Budget 2011 - Treasury Contents


1  Introduction


1. It has been the practice of Treasury Committees in previous Parliaments to report on the Budget before Second Reading of the Finance Bill. This year the Budget fell on 23 March, just two weeks before the House rises for the Easter recess. We decided to report before the Easter recess in order to ensure publication before Second Reading. This required taking evidence from our first witnesses the day following the Budget, with a deadline for written evidence of 25 March and the final oral evidence hearing on 29 March.

General issues

2. As announced in the Government's consultation document Tax Policy Making: A New Approach[1], many of the tax measures outlined in the Budget had previously been put out to consultation and published as part of a draft Finance Bill. As part of our commitment to take a more active role in scrutinising tax policy, we have sought expert advice from the Institute of Chartered Accountants, England and Wales (ICAEW) on the measures in the draft Finance Bill. Their views are published alongside the written evidence for this report.[2] We have also invited accountancy professional bodies to submit more considered memoranda on the extent to which the provisions of the Finance Bill meet the criteria set out in our recent report: Principles of tax policy.[3] We expect to publish this material in time for Committee Stage of the Bill. We hope that that this will assist our colleagues in scrutinising the Finance Bill when it comes before the House.

3. There is one other matter we wish to draw to colleagues' attention. Currently the Government has between four and seven months to pass the Finance Bill before the resolutions allowing taxes to be collected on a temporary basis run out. This will be standardised by Clause 88 of the Finance Bill (published on 31 March) to seven months in all cases. There needs to be some amendment to the Provisional Collection of Taxes Act 1968 to make provision for Finance Bills to be carried over, given that Sessions are to run from one May to another. There may well be good reasons why the Finance Bill also contains provisions extending the period for which all Budget Resolutions have statutory effect to seven months, but we recommend that our colleagues on the Finance Bill seek a full explanation for this change.[4]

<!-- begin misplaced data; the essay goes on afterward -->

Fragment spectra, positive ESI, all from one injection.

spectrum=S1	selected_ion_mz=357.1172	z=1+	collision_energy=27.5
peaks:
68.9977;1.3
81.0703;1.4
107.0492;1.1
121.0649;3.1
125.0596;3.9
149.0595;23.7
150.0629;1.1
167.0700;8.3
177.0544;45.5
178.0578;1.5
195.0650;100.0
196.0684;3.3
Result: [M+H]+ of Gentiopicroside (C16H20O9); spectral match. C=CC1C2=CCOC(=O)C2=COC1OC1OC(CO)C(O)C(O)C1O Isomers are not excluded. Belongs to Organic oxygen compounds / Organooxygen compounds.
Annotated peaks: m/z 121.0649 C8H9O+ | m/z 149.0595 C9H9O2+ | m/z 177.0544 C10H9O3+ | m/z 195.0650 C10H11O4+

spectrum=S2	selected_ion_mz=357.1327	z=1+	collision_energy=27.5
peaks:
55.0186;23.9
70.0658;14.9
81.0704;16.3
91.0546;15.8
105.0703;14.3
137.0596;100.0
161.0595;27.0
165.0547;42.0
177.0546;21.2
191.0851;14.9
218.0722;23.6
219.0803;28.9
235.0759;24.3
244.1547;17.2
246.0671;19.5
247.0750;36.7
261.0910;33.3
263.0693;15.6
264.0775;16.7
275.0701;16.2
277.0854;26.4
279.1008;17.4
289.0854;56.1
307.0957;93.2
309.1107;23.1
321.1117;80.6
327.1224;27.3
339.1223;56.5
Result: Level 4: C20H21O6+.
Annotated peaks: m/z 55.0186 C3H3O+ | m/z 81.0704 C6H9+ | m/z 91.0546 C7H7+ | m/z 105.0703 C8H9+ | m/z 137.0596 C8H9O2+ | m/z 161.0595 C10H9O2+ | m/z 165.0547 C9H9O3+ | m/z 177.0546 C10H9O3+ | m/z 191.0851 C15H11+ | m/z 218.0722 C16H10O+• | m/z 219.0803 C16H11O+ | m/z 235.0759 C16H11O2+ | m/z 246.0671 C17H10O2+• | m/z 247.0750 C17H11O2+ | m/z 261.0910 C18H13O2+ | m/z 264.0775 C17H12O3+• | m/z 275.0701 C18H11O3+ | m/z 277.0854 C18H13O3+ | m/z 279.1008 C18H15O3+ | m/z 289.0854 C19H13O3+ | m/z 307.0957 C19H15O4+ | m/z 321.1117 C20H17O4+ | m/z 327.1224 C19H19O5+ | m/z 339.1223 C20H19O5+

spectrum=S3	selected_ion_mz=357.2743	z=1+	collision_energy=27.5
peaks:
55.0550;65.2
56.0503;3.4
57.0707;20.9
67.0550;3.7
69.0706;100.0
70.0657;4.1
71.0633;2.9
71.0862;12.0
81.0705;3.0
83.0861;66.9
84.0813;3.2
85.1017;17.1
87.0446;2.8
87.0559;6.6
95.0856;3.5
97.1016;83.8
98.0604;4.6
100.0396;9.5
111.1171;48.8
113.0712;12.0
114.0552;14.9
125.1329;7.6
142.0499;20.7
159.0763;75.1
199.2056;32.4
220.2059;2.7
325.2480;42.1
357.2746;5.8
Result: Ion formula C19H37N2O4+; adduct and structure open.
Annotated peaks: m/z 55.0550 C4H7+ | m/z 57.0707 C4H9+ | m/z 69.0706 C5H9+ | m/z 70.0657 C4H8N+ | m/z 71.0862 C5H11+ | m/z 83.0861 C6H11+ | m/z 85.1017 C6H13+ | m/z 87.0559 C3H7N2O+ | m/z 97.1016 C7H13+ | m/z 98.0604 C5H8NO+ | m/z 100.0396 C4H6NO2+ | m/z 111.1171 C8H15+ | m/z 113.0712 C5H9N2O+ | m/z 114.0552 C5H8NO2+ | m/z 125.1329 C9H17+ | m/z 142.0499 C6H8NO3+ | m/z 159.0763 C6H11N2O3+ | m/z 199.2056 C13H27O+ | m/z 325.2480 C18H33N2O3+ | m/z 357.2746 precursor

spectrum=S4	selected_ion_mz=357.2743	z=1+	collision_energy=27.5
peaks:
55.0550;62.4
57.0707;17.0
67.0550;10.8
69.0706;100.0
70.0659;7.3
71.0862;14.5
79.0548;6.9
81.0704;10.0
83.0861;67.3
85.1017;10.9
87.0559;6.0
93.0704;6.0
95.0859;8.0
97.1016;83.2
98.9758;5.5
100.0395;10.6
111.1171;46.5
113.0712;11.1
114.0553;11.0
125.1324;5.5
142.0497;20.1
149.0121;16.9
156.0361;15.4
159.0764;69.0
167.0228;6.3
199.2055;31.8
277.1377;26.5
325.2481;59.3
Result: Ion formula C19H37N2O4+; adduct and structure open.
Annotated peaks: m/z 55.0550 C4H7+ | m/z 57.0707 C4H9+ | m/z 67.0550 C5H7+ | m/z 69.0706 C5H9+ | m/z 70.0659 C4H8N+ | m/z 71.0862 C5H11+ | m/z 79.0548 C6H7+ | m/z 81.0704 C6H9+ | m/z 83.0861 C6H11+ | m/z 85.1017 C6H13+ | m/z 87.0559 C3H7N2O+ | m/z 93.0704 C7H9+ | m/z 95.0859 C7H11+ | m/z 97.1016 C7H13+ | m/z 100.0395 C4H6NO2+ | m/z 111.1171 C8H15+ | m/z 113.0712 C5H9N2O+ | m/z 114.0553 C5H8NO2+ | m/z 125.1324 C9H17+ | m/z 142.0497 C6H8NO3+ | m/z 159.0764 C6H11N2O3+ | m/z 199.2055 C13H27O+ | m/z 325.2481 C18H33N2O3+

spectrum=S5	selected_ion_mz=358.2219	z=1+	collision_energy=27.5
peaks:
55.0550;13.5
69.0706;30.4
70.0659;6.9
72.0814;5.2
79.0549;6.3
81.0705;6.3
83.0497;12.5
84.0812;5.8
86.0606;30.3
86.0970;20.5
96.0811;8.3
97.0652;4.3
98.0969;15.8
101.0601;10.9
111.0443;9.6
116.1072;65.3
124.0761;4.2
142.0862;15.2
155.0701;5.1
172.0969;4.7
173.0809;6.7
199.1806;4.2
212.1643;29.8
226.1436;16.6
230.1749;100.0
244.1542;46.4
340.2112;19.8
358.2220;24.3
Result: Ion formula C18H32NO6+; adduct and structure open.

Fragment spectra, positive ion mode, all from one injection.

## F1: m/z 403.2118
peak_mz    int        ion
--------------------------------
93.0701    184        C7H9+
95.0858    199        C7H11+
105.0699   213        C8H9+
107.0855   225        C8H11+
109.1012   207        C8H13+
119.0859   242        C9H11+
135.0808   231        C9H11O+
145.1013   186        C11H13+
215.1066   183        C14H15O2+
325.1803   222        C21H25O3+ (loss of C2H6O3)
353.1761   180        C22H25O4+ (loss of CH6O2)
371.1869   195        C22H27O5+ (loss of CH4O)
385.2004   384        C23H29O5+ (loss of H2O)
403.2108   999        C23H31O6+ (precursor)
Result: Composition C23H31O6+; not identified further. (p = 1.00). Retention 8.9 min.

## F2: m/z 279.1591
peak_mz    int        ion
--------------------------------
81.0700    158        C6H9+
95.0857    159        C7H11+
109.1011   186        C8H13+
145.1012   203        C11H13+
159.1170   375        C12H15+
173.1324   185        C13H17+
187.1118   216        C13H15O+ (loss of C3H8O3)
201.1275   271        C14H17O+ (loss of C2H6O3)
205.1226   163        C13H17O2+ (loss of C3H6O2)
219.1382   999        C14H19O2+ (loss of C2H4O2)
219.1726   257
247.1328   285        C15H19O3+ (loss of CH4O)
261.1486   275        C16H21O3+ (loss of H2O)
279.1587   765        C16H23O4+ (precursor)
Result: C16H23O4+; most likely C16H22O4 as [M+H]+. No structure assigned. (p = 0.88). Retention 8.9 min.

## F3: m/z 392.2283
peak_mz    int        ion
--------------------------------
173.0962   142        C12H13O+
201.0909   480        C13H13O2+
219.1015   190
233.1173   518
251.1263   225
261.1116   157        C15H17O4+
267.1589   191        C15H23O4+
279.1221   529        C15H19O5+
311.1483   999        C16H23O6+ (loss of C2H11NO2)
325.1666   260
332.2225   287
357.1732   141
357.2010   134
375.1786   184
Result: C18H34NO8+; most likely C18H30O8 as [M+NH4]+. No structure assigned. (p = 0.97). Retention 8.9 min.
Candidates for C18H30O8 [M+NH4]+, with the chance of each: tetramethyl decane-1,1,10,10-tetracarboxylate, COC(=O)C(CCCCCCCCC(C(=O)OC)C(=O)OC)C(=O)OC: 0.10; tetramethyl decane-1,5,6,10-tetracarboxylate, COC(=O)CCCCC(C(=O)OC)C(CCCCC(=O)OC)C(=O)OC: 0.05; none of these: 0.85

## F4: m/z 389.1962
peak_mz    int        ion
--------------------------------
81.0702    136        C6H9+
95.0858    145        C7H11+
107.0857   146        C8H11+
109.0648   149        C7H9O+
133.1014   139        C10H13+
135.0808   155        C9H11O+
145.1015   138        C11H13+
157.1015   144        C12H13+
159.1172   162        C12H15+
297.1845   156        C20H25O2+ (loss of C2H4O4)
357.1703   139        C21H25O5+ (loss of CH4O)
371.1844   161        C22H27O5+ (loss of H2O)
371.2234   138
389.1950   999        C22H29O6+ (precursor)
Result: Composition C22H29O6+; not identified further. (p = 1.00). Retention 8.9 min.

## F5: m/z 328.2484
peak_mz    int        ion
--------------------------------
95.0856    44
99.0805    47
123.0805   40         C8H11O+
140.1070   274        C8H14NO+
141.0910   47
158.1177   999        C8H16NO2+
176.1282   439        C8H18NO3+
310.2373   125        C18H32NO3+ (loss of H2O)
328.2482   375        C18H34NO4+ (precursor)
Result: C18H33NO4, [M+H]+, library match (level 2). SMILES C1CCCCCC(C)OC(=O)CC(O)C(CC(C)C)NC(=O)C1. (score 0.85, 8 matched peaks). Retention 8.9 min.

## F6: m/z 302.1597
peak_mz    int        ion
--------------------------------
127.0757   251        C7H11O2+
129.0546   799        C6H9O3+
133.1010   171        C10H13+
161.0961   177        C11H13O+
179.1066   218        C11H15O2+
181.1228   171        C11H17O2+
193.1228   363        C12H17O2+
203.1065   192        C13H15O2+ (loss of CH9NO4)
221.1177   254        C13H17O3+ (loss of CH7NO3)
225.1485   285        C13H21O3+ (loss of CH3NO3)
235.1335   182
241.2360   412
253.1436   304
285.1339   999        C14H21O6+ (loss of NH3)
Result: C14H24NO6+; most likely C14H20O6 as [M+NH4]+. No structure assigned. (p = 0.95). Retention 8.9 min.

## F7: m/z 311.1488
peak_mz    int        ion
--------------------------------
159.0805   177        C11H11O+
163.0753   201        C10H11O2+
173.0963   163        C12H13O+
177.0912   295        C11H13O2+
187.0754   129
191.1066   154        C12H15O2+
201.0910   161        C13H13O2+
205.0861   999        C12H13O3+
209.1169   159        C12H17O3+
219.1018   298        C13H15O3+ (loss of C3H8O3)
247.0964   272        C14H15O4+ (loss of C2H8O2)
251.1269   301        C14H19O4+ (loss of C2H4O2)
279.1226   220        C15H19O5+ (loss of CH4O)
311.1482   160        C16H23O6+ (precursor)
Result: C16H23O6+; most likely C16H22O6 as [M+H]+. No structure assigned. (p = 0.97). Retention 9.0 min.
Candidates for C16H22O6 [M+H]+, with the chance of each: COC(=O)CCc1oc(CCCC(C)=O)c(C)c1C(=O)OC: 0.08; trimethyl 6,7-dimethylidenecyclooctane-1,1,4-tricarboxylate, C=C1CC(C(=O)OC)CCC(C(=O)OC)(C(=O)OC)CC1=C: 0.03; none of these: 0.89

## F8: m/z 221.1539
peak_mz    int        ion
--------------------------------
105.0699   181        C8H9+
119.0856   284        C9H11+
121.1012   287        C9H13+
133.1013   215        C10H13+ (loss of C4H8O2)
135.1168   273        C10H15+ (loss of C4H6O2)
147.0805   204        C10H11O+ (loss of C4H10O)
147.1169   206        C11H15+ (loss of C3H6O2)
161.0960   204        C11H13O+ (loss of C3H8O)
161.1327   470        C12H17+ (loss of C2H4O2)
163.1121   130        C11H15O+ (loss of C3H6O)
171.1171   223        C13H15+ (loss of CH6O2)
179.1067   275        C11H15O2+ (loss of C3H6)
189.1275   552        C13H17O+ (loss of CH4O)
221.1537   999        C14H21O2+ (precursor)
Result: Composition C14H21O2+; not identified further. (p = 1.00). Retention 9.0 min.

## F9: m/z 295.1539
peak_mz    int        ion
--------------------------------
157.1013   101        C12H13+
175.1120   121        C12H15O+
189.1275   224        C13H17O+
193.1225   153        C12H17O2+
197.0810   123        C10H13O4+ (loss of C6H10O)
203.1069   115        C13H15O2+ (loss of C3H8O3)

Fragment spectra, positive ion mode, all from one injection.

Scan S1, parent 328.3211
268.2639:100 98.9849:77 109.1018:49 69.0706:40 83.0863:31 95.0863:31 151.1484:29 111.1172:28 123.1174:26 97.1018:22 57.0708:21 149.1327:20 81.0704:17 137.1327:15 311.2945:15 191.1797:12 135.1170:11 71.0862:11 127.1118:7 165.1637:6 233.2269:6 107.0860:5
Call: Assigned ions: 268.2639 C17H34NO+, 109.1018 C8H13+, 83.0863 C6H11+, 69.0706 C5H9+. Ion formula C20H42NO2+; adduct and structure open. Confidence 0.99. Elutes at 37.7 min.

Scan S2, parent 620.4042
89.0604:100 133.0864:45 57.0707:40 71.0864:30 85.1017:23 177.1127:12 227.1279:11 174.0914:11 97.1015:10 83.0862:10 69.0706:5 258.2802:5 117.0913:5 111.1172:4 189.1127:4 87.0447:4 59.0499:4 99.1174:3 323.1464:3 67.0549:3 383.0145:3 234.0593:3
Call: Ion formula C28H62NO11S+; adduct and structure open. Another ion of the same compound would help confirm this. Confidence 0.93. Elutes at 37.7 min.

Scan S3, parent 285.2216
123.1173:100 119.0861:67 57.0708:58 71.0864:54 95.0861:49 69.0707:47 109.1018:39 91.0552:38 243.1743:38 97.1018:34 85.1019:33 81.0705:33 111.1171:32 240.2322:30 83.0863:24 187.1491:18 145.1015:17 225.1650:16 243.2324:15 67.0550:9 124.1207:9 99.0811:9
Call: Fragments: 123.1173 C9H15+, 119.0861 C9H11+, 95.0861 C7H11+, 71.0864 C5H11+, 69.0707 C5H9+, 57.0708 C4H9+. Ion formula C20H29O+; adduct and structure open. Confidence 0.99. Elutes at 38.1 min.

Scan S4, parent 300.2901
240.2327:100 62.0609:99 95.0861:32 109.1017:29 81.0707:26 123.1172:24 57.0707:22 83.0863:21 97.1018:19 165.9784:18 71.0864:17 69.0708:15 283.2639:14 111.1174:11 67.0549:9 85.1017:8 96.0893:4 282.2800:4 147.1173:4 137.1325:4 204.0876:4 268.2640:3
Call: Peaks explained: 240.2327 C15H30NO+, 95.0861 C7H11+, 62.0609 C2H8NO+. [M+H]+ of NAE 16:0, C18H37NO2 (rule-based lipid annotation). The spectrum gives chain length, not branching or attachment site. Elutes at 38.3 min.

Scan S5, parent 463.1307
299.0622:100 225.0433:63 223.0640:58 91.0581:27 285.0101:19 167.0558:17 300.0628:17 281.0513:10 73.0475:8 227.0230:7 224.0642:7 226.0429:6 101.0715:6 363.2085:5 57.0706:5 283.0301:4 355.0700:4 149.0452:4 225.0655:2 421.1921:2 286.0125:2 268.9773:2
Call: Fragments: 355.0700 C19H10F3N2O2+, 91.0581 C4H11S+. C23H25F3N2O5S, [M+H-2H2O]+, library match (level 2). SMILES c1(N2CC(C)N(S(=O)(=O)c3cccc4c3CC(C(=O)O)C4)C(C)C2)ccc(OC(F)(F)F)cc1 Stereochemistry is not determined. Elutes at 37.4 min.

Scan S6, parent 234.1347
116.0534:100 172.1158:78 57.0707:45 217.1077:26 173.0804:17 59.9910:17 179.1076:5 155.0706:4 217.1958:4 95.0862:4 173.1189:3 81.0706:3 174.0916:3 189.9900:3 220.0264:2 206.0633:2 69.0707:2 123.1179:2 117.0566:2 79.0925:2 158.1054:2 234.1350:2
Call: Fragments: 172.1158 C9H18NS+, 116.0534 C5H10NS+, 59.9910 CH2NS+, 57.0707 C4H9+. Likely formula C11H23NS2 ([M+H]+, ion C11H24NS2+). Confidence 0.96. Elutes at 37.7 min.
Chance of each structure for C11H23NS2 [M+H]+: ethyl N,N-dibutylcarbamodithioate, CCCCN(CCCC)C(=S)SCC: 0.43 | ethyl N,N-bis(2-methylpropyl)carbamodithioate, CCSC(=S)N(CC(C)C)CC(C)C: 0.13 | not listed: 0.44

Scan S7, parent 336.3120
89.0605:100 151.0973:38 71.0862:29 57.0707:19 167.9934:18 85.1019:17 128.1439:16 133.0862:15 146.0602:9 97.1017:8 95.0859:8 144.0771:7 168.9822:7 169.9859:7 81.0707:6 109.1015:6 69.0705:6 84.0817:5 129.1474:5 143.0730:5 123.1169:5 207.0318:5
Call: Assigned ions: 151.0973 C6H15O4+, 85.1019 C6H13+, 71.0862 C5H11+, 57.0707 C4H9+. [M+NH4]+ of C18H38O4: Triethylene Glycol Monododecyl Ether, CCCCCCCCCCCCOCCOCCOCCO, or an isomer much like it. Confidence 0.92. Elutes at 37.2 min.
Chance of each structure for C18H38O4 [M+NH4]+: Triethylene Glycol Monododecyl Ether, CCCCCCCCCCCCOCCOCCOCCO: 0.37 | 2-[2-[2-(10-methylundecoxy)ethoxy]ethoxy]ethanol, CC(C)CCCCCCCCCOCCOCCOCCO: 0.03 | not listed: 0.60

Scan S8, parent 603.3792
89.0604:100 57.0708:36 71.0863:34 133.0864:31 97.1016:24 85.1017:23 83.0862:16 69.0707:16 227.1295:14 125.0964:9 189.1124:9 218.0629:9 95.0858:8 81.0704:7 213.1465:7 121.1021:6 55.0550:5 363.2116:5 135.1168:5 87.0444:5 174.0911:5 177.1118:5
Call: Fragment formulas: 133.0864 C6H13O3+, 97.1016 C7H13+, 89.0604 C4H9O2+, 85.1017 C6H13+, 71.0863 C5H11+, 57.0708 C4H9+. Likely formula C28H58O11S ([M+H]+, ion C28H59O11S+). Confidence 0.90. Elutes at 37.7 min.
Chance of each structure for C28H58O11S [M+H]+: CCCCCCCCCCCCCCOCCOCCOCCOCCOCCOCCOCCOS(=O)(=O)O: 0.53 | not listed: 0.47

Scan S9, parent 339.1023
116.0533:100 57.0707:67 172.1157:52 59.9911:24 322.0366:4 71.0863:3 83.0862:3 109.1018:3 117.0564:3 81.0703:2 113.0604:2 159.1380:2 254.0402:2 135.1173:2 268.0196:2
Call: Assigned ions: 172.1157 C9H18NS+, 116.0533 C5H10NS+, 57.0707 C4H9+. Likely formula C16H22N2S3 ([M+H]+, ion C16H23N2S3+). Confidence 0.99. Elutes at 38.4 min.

4. It has been noticeable over many years under successive Governments that measures appear to have been trailed, sometimes accurately, sometimes in a way designed to place them in the most favourable light. Whether particular press reports are leaks or briefings or merely press speculation, we have no view, but we deprecate both leaks, and any advance briefing. Such activities are corrosive of good government. We will return to this issue at future autumn statements and budgets.

Our inquiry

5. Our programme of oral evidence was as follows:

Economists and interested parties

Simon Hayes, Chief UK Economist, Barclays Capital;

Roger Bootle, Managing Director, Capital Economics;

Gillian Guy, Chief Executive, Citizens Advice;

Stuart Green, Chief UK Economist, HSBC;

Paul Johnson, Director, Institute for Fiscal Studies;

Jonathan Portes, Director; and

Professor Ray Barrell, Director of Macroeconomic Research and Forecasting, Taxation, National Institute of Economic and Social Research; and

Matthew Sinclair, Director of Policy, TaxPayers' Alliance.

Tax Experts

Frank Haskew, Director, Tax Faculty, Institute of Chartered Accountants in England and Wales;

Robin Williamson, Technical Director, Low Incomes Tax Reform Group; and

John Whiting, Director, Office of Tax Simplification, and Tax Policy Director, Chartered Institute of Taxation.

Office for Budget Responsibility

Robert Chote, Chairman;

Graham Parker, Member; and

Professor Stephen Nickell, Member, Budget Responsibility Committee.

HM Treasury

Rt Hon George Osborne MP, Chancellor of the Exchequer;

Sir Nicholas Macpherson, Permanent Secretary;

Dave Ramsden, Chief Economic Adviser;

Edward Troup, Managing Director, Budget, Tax and Welfare;

Mark Bowman, Director, Budget and Tax; and

Peter Schofield, Director, Enterprise and Growth Unit.

6. We are very grateful to all our witnesses and those who submitted written evidence. Their flexibility in fitting in with the very tight timescale for this inquiry is much appreciated.



1   HM Treasury, Tax Policy Making: A New Approach, June 2010 Back

2   Available on the Committee's website at www.parliament.uk/treascom Back

3   HC (2010-11) 753 Back

4   Currently, the resolutions allowing the provisional collection of taxes cease to have statutory effect if Parliament is prorogued. Clause 88 also stipulates that resolutions permitting the collection of taxes shall continue to have effect for seven months. This is a considerable extension on the historic limits for such resolutions. At the outset, Governments had four months for the passage of the Finance Bill. The original text of the Provisional Collection of Taxes Act 1968 has been amended, so that a resolution passed in November or December does not expire until 5 May the following year (a maximum of seven months), but currently resolutions passed in February or March expire on 5 August (a maximum of six months) and all other resolutions expire at the end of four months after they are passed. Back


 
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Prepared 9 April 2011